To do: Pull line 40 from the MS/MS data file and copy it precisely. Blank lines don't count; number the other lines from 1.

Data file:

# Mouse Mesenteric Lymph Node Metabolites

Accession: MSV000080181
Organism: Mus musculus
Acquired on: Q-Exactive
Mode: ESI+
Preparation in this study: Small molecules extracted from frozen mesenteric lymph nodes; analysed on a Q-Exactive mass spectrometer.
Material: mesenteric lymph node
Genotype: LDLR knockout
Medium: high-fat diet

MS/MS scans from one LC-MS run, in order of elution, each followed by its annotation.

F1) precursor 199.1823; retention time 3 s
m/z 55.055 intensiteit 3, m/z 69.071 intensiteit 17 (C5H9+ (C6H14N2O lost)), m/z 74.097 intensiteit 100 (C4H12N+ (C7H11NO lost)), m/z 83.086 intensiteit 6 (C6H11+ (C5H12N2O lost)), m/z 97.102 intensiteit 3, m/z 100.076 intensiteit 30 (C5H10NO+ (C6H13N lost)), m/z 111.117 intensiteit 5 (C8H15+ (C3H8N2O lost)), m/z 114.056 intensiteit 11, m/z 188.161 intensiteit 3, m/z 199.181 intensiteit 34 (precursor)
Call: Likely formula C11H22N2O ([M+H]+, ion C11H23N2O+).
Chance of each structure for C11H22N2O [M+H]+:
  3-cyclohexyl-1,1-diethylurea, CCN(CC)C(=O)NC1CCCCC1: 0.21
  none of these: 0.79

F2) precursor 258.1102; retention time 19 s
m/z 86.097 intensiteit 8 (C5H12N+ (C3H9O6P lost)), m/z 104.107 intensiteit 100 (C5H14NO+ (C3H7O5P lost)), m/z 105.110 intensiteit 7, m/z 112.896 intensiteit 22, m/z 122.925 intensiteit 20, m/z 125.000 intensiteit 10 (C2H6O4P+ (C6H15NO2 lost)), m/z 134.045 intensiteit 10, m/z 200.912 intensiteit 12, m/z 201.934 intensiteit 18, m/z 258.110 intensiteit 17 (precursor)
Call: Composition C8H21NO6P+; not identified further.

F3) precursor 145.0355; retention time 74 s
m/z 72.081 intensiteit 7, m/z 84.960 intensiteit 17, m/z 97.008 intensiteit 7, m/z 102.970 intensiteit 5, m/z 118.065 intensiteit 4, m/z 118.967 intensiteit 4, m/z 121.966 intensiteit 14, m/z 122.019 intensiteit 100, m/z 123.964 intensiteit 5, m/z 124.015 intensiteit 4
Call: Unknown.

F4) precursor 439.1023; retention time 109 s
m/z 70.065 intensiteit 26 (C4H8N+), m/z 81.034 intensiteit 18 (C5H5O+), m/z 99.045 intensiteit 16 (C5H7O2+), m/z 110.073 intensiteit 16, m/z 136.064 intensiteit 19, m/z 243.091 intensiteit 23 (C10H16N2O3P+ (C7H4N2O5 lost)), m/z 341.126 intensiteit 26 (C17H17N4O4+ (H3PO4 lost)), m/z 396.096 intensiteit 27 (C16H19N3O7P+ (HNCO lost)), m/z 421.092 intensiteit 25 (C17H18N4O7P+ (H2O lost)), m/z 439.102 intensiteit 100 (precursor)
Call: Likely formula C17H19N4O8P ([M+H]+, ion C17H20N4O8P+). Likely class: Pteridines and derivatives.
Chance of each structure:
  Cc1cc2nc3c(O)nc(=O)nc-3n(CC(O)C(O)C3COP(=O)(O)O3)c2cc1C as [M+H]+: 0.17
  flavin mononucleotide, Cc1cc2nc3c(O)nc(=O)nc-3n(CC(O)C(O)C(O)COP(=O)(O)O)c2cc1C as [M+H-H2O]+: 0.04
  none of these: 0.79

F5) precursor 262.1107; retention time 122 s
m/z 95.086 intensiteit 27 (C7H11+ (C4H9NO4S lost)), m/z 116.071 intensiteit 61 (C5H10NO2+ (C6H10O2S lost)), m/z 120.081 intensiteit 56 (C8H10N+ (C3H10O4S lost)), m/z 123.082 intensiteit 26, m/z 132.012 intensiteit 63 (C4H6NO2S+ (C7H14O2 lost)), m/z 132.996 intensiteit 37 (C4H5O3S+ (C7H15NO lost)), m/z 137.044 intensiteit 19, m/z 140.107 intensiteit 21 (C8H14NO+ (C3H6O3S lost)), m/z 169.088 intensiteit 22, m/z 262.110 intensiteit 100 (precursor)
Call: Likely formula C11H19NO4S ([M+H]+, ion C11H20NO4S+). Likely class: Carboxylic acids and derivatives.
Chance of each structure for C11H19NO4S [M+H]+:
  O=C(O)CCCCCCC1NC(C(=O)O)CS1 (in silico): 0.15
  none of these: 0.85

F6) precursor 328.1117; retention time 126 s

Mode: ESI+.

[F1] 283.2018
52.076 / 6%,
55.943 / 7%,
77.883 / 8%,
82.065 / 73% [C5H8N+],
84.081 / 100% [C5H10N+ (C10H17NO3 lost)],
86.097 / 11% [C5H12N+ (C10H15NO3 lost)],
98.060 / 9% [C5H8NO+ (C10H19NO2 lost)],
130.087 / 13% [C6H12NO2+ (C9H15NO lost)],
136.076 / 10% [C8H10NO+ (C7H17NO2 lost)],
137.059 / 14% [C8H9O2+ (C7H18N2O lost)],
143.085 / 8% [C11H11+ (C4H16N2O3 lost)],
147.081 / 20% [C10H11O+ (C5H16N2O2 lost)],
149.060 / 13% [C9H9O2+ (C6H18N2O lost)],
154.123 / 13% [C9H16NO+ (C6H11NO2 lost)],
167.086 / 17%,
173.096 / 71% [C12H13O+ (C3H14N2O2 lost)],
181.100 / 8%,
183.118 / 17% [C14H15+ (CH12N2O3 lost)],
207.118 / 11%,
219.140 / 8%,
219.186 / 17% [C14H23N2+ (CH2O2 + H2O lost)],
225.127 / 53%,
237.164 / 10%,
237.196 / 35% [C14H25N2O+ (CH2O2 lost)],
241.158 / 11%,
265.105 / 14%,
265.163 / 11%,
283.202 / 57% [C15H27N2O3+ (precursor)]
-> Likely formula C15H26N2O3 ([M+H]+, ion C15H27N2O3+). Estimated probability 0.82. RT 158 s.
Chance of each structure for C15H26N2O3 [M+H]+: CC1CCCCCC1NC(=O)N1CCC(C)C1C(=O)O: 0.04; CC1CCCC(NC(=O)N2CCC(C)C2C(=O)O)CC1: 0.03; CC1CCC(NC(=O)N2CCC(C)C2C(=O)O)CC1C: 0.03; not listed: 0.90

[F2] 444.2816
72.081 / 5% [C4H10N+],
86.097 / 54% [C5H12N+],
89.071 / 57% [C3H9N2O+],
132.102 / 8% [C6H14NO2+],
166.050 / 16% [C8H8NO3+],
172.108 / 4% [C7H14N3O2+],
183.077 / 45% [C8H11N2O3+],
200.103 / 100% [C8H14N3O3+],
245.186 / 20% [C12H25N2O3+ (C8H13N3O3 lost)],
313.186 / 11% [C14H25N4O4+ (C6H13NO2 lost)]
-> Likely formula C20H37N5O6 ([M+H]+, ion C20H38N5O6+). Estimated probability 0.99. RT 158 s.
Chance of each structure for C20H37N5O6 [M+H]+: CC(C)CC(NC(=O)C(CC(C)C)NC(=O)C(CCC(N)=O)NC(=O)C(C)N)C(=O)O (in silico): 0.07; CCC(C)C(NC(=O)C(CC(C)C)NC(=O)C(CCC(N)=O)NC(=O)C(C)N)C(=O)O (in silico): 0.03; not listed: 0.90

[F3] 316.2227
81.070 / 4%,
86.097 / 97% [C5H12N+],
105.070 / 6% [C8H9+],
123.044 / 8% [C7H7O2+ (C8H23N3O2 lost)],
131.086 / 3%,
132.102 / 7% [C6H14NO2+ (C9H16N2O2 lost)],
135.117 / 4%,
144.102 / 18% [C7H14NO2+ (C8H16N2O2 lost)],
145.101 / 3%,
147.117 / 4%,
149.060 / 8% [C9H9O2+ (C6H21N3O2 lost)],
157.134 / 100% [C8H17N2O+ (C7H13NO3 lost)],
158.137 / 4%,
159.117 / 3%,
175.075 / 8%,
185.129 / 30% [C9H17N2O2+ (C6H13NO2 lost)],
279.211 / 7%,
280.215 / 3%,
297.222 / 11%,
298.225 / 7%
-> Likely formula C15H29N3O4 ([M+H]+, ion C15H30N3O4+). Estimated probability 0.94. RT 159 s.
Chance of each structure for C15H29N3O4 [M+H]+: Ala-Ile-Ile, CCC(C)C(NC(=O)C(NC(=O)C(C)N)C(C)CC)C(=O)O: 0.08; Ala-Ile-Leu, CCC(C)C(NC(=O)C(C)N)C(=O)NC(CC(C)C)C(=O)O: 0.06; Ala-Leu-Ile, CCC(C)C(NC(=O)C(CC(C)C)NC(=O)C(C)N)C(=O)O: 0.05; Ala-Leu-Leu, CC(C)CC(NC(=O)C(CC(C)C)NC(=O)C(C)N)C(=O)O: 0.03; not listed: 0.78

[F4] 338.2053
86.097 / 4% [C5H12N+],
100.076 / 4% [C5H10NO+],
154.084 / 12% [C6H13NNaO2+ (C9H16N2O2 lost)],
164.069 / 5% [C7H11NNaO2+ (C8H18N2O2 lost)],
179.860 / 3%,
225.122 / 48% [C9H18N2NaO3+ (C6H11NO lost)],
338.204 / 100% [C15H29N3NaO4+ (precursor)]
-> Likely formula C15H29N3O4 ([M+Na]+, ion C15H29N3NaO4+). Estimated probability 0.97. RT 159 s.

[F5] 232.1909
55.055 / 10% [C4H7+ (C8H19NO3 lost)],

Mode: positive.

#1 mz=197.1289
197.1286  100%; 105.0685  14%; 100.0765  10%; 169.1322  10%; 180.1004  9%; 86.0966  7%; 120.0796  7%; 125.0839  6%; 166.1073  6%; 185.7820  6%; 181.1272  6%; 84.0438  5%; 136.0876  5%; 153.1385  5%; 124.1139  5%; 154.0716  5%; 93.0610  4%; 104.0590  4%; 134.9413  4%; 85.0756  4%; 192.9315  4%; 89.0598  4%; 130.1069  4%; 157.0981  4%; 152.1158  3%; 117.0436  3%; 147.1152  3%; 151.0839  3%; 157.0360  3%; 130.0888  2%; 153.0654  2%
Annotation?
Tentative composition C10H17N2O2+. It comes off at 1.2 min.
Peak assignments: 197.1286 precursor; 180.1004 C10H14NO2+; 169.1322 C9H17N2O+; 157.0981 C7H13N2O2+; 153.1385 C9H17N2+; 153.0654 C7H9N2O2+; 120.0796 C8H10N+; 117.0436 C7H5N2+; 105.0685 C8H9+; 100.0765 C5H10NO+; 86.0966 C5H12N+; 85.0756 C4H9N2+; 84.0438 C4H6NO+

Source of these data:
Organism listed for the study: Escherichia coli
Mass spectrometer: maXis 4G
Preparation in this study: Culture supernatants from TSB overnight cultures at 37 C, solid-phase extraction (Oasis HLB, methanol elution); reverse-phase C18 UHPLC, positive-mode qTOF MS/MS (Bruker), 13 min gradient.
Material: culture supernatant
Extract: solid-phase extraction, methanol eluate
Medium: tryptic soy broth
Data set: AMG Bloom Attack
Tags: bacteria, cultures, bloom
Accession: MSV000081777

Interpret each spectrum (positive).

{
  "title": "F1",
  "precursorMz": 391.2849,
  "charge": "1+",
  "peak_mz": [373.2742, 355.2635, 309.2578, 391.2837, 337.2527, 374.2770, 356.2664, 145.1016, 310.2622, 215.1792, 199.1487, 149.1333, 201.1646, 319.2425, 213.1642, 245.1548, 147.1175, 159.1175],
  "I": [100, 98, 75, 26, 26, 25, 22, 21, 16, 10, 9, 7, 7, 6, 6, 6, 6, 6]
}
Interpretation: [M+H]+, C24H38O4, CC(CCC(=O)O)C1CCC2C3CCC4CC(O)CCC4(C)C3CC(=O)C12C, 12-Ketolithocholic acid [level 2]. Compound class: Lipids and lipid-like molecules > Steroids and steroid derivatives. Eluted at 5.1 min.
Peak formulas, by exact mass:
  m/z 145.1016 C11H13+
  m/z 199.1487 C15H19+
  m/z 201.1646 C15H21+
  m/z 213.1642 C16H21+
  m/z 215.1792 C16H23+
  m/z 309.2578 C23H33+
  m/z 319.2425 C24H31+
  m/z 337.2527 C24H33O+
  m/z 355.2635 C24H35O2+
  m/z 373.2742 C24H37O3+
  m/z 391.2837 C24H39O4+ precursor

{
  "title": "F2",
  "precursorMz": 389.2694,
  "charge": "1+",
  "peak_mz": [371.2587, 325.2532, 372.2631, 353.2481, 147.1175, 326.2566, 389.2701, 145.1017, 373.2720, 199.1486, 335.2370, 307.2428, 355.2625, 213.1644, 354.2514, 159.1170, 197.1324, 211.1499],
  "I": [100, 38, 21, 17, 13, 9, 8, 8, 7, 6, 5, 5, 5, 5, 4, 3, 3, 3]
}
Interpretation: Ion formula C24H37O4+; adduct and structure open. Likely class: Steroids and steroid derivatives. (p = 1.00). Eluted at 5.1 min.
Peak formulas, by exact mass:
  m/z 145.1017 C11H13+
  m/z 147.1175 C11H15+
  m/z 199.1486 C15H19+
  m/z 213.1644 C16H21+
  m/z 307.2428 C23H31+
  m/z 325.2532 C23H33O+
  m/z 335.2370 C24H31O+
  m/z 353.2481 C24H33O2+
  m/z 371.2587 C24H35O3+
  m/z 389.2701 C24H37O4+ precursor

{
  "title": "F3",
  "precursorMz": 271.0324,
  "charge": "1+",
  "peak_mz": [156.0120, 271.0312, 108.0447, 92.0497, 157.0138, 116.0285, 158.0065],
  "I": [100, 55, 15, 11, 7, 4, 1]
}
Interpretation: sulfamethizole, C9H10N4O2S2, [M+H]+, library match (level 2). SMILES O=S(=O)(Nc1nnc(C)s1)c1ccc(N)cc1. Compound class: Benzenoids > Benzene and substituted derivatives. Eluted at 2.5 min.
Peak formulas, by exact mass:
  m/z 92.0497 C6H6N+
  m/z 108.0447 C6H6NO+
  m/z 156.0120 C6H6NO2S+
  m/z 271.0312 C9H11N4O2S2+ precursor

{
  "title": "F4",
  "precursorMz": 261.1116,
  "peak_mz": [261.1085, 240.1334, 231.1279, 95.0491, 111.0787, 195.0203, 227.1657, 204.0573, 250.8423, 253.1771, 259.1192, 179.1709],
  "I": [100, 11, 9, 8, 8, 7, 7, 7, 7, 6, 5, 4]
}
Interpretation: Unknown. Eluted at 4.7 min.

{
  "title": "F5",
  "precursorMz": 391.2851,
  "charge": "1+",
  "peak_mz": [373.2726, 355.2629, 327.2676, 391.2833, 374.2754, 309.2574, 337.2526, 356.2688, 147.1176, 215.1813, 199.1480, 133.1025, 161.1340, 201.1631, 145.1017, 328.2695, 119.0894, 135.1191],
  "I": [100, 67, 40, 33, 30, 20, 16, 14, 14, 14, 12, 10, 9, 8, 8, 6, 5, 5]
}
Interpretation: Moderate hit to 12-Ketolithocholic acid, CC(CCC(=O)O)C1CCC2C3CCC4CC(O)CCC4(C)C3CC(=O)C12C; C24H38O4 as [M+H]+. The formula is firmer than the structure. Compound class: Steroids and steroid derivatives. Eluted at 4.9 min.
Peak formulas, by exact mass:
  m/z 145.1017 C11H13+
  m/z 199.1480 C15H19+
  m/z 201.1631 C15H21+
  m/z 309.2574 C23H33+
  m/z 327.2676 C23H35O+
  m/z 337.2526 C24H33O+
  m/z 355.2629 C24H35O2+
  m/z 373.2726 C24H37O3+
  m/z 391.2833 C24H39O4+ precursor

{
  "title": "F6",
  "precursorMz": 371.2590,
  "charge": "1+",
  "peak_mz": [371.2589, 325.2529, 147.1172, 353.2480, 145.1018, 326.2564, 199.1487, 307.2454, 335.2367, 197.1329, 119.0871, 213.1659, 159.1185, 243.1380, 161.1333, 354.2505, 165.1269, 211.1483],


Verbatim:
55.943 / 7%,